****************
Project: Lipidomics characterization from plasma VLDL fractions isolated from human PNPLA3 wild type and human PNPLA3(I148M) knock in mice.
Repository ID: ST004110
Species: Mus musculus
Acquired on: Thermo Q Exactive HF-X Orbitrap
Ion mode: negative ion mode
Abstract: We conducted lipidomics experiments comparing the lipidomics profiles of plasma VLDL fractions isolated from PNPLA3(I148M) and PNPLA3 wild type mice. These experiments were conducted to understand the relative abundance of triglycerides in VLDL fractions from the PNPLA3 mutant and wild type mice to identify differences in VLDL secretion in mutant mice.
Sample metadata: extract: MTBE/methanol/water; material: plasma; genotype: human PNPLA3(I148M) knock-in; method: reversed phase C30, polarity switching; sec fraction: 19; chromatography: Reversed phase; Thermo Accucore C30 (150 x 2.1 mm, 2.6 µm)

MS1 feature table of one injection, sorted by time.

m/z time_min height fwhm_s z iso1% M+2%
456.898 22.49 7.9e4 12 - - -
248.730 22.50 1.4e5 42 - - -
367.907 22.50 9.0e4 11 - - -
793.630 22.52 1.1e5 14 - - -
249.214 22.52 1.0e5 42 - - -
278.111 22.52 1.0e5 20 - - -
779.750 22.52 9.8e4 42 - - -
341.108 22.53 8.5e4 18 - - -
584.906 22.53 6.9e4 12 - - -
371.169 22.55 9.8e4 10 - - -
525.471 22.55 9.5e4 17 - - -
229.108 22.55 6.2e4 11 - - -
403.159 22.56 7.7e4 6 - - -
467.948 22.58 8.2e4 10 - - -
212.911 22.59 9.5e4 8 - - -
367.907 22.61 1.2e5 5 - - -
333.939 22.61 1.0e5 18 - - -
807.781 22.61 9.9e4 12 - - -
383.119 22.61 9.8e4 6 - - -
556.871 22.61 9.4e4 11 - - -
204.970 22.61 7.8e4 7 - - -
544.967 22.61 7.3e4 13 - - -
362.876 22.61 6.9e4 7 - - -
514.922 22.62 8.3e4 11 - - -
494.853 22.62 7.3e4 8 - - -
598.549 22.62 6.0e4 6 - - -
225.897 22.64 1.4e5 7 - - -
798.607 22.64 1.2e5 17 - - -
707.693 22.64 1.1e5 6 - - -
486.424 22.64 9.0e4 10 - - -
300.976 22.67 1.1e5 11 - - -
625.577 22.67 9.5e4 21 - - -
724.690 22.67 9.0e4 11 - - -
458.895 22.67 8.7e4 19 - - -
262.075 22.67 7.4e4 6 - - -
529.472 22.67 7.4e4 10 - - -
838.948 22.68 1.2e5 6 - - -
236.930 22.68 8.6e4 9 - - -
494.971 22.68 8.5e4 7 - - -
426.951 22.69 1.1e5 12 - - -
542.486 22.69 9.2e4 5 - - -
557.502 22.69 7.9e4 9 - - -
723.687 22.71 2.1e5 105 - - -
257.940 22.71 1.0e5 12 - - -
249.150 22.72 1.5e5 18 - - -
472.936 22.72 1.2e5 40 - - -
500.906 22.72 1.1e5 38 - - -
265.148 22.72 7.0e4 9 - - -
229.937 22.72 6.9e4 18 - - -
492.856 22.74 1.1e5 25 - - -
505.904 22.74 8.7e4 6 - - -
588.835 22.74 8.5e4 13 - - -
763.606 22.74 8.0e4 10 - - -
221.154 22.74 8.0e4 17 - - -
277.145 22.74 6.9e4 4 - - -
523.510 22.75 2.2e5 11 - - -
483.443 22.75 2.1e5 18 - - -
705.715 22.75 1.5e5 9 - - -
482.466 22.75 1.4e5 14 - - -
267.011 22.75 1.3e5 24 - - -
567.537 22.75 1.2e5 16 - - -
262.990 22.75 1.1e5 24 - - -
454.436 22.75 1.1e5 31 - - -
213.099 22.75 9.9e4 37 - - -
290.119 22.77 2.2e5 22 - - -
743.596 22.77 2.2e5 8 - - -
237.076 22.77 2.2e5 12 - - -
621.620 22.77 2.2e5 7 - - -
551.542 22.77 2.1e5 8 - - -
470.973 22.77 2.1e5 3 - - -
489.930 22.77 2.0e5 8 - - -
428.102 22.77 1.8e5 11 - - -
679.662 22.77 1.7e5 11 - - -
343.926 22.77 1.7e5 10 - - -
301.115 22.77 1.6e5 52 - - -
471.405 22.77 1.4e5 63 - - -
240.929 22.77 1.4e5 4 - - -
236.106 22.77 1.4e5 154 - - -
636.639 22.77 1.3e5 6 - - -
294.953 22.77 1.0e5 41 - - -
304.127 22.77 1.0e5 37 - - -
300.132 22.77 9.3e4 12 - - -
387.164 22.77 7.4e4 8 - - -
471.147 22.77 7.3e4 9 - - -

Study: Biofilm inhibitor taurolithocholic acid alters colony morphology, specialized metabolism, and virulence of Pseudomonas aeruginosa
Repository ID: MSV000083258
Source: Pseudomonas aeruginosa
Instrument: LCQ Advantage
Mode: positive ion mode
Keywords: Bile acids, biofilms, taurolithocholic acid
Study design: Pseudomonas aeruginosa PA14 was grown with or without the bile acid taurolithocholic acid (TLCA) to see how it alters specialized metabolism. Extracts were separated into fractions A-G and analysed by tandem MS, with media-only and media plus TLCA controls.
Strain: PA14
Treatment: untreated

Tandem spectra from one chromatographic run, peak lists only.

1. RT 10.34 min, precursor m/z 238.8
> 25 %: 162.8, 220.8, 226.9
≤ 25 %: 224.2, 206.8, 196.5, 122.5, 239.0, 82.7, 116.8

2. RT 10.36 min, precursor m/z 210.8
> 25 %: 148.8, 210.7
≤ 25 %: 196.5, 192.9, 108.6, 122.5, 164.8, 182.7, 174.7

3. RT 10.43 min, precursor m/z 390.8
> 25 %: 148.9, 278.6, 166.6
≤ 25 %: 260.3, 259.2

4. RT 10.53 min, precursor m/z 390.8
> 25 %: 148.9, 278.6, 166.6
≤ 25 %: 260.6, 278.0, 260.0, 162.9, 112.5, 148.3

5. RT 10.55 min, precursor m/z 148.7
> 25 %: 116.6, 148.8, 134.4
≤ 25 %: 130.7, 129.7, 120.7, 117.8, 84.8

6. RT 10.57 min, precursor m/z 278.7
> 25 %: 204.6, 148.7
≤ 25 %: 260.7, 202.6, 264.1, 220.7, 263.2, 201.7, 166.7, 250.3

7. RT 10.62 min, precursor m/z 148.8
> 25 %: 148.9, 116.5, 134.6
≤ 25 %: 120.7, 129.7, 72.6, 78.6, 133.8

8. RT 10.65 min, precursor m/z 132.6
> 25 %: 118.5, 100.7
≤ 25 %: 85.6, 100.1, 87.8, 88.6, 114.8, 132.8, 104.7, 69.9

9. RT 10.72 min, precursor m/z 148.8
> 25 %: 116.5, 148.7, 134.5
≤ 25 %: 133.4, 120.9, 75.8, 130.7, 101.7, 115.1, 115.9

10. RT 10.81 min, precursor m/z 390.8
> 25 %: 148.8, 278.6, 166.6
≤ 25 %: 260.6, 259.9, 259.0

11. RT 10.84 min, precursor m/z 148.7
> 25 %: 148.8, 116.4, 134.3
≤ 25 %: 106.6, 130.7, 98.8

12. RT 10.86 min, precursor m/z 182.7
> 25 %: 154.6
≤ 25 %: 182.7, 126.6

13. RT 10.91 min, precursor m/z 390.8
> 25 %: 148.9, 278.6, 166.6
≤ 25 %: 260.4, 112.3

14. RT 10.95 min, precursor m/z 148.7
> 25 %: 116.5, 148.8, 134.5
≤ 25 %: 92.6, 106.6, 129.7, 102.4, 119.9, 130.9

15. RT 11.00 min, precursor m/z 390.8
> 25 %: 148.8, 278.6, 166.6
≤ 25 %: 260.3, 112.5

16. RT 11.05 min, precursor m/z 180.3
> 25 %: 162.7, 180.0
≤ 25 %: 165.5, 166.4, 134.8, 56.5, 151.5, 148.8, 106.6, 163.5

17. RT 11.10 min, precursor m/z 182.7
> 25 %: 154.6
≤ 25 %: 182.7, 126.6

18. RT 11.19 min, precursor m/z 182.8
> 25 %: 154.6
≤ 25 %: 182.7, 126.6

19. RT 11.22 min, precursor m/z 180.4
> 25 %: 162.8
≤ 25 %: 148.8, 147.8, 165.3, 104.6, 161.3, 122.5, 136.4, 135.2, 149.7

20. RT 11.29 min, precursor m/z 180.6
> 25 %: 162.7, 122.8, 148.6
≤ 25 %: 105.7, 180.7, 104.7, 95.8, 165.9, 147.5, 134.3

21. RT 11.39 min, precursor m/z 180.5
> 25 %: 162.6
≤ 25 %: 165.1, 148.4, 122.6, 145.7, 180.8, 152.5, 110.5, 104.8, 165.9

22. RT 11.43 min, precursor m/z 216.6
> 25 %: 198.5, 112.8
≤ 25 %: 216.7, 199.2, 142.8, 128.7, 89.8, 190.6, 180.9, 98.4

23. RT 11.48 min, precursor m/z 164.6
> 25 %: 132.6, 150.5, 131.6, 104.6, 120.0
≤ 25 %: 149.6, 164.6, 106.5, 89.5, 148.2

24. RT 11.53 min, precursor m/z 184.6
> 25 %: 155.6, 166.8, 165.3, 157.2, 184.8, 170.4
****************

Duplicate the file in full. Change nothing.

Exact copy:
Project: Lipidomics characterization from plasma VLDL fractions isolated from human PNPLA3 wild type and human PNPLA3(I148M) knock in mice.
Repository ID: ST004110
Species: Mus musculus
Acquired on: Thermo Q Exactive HF-X Orbitrap
Ion mode: negative ion mode
Abstract: We conducted lipidomics experiments comparing the lipidomics profiles of plasma VLDL fractions isolated from PNPLA3(I148M) and PNPLA3 wild type mice. These experiments were conducted to understand the relative abundance of triglycerides in VLDL fractions from the PNPLA3 mutant and wild type mice to identify differences in VLDL secretion in mutant mice.
Sample metadata: extract: MTBE/methanol/water; material: plasma; genotype: human PNPLA3(I148M) knock-in; method: reversed phase C30, polarity switching; sec fraction: 19; chromatography: Reversed phase; Thermo Accucore C30 (150 x 2.1 mm, 2.6 µm)

MS1 feature table of one injection, sorted by time.

m/z time_min height fwhm_s z iso1% M+2%
456.898 22.49 7.9e4 12 - - -
248.730 22.50 1.4e5 42 - - -
367.907 22.50 9.0e4 11 - - -
793.630 22.52 1.1e5 14 - - -
249.214 22.52 1.0e5 42 - - -
278.111 22.52 1.0e5 20 - - -
779.750 22.52 9.8e4 42 - - -
341.108 22.53 8.5e4 18 - - -
584.906 22.53 6.9e4 12 - - -
371.169 22.55 9.8e4 10 - - -
525.471 22.55 9.5e4 17 - - -
229.108 22.55 6.2e4 11 - - -
403.159 22.56 7.7e4 6 - - -
467.948 22.58 8.2e4 10 - - -
212.911 22.59 9.5e4 8 - - -
367.907 22.61 1.2e5 5 - - -
333.939 22.61 1.0e5 18 - - -
807.781 22.61 9.9e4 12 - - -
383.119 22.61 9.8e4 6 - - -
556.871 22.61 9.4e4 11 - - -
204.970 22.61 7.8e4 7 - - -
544.967 22.61 7.3e4 13 - - -
362.876 22.61 6.9e4 7 - - -
514.922 22.62 8.3e4 11 - - -
494.853 22.62 7.3e4 8 - - -
598.549 22.62 6.0e4 6 - - -
225.897 22.64 1.4e5 7 - - -
798.607 22.64 1.2e5 17 - - -
707.693 22.64 1.1e5 6 - - -
486.424 22.64 9.0e4 10 - - -
300.976 22.67 1.1e5 11 - - -
625.577 22.67 9.5e4 21 - - -
724.690 22.67 9.0e4 11 - - -
458.895 22.67 8.7e4 19 - - -
262.075 22.67 7.4e4 6 - - -
529.472 22.67 7.4e4 10 - - -
838.948 22.68 1.2e5 6 - - -
236.930 22.68 8.6e4 9 - - -
494.971 22.68 8.5e4 7 - - -
426.951 22.69 1.1e5 12 - - -
542.486 22.69 9.2e4 5 - - -
557.502 22.69 7.9e4 9 - - -
723.687 22.71 2.1e5 105 - - -
257.940 22.71 1.0e5 12 - - -
249.150 22.72 1.5e5 18 - - -
472.936 22.72 1.2e5 40 - - -
500.906 22.72 1.1e5 38 - - -
265.148 22.72 7.0e4 9 - - -
229.937 22.72 6.9e4 18 - - -
492.856 22.74 1.1e5 25 - - -
505.904 22.74 8.7e4 6 - - -
588.835 22.74 8.5e4 13 - - -
763.606 22.74 8.0e4 10 - - -
221.154 22.74 8.0e4 17 - - -
277.145 22.74 6.9e4 4 - - -
523.510 22.75 2.2e5 11 - - -
483.443 22.75 2.1e5 18 - - -
705.715 22.75 1.5e5 9 - - -
482.466 22.75 1.4e5 14 - - -
267.011 22.75 1.3e5 24 - - -
567.537 22.75 1.2e5 16 - - -
262.990 22.75 1.1e5 24 - - -
454.436 22.75 1.1e5 31 - - -
213.099 22.75 9.9e4 37 - - -
290.119 22.77 2.2e5 22 - - -
743.596 22.77 2.2e5 8 - - -
237.076 22.77 2.2e5 12 - - -
621.620 22.77 2.2e5 7 - - -
551.542 22.77 2.1e5 8 - - -
470.973 22.77 2.1e5 3 - - -
489.930 22.77 2.0e5 8 - - -
428.102 22.77 1.8e5 11 - - -
679.662 22.77 1.7e5 11 - - -
343.926 22.77 1.7e5 10 - - -
301.115 22.77 1.6e5 52 - - -
471.405 22.77 1.4e5 63 - - -
240.929 22.77 1.4e5 4 - - -
236.106 22.77 1.4e5 154 - - -
636.639 22.77 1.3e5 6 - - -
294.953 22.77 1.0e5 41 - - -
304.127 22.77 1.0e5 37 - - -
300.132 22.77 9.3e4 12 - - -
387.164 22.77 7.4e4 8 - - -
471.147 22.77 7.3e4 9 - - -

Study: Biofilm inhibitor taurolithocholic acid alters colony morphology, specialized metabolism, and virulence of Pseudomonas aeruginosa
Repository ID: MSV000083258
Source: Pseudomonas aeruginosa
Instrument: LCQ Advantage
Mode: positive ion mode
Keywords: Bile acids, biofilms, taurolithocholic acid
Study design: Pseudomonas aeruginosa PA14 was grown with or without the bile acid taurolithocholic acid (TLCA) to see how it alters specialized metabolism. Extracts were separated into fractions A-G and analysed by tandem MS, with media-only and media plus TLCA controls.
Strain: PA14
Treatment: untreated

Tandem spectra from one chromatographic run, peak lists only.

1. RT 10.34 min, precursor m/z 238.8
> 25 %: 162.8, 220.8, 226.9
≤ 25 %: 224.2, 206.8, 196.5, 122.5, 239.0, 82.7, 116.8

2. RT 10.36 min, precursor m/z 210.8
> 25 %: 148.8, 210.7
≤ 25 %: 196.5, 192.9, 108.6, 122.5, 164.8, 182.7, 174.7

3. RT 10.43 min, precursor m/z 390.8
> 25 %: 148.9, 278.6, 166.6
≤ 25 %: 260.3, 259.2

4. RT 10.53 min, precursor m/z 390.8
> 25 %: 148.9, 278.6, 166.6
≤ 25 %: 260.6, 278.0, 260.0, 162.9, 112.5, 148.3

5. RT 10.55 min, precursor m/z 148.7
> 25 %: 116.6, 148.8, 134.4
≤ 25 %: 130.7, 129.7, 120.7, 117.8, 84.8

6. RT 10.57 min, precursor m/z 278.7
> 25 %: 204.6, 148.7
≤ 25 %: 260.7, 202.6, 264.1, 220.7, 263.2, 201.7, 166.7, 250.3

7. RT 10.62 min, precursor m/z 148.8
> 25 %: 148.9, 116.5, 134.6
≤ 25 %: 120.7, 129.7, 72.6, 78.6, 133.8

8. RT 10.65 min, precursor m/z 132.6
> 25 %: 118.5, 100.7
≤ 25 %: 85.6, 100.1, 87.8, 88.6, 114.8, 132.8, 104.7, 69.9

9. RT 10.72 min, precursor m/z 148.8
> 25 %: 116.5, 148.7, 134.5
≤ 25 %: 133.4, 120.9, 75.8, 130.7, 101.7, 115.1, 115.9

10. RT 10.81 min, precursor m/z 390.8
> 25 %: 148.8, 278.6, 166.6
≤ 25 %: 260.6, 259.9, 259.0

11. RT 10.84 min, precursor m/z 148.7
> 25 %: 148.8, 116.4, 134.3
≤ 25 %: 106.6, 130.7, 98.8

12. RT 10.86 min, precursor m/z 182.7
> 25 %: 154.6
≤ 25 %: 182.7, 126.6

13. RT 10.91 min, precursor m/z 390.8
> 25 %: 148.9, 278.6, 166.6
≤ 25 %: 260.4, 112.3

14. RT 10.95 min, precursor m/z 148.7
> 25 %: 116.5, 148.8, 134.5
≤ 25 %: 92.6, 106.6, 129.7, 102.4, 119.9, 130.9

15. RT 11.00 min, precursor m/z 390.8
> 25 %: 148.8, 278.6, 166.6
≤ 25 %: 260.3, 112.5

16. RT 11.05 min, precursor m/z 180.3
> 25 %: 162.7, 180.0
≤ 25 %: 165.5, 166.4, 134.8, 56.5, 151.5, 148.8, 106.6, 163.5

17. RT 11.10 min, precursor m/z 182.7
> 25 %: 154.6
≤ 25 %: 182.7, 126.6

18. RT 11.19 min, precursor m/z 182.8
> 25 %: 154.6
≤ 25 %: 182.7, 126.6

19. RT 11.22 min, precursor m/z 180.4
> 25 %: 162.8
≤ 25 %: 148.8, 147.8, 165.3, 104.6, 161.3, 122.5, 136.4, 135.2, 149.7

20. RT 11.29 min, precursor m/z 180.6
> 25 %: 162.7, 122.8, 148.6
≤ 25 %: 105.7, 180.7, 104.7, 95.8, 165.9, 147.5, 134.3

21. RT 11.39 min, precursor m/z 180.5
> 25 %: 162.6
≤ 25 %: 165.1, 148.4, 122.6, 145.7, 180.8, 152.5, 110.5, 104.8, 165.9

22. RT 11.43 min, precursor m/z 216.6
> 25 %: 198.5, 112.8
≤ 25 %: 216.7, 199.2, 142.8, 128.7, 89.8, 190.6, 180.9, 98.4

23. RT 11.48 min, precursor m/z 164.6
> 25 %: 132.6, 150.5, 131.6, 104.6, 120.0
≤ 25 %: 149.6, 164.6, 106.5, 89.5, 148.2

24. RT 11.53 min, precursor m/z 184.6
> 25 %: 155.6, 166.8, 165.3, 157.2, 184.8, 170.4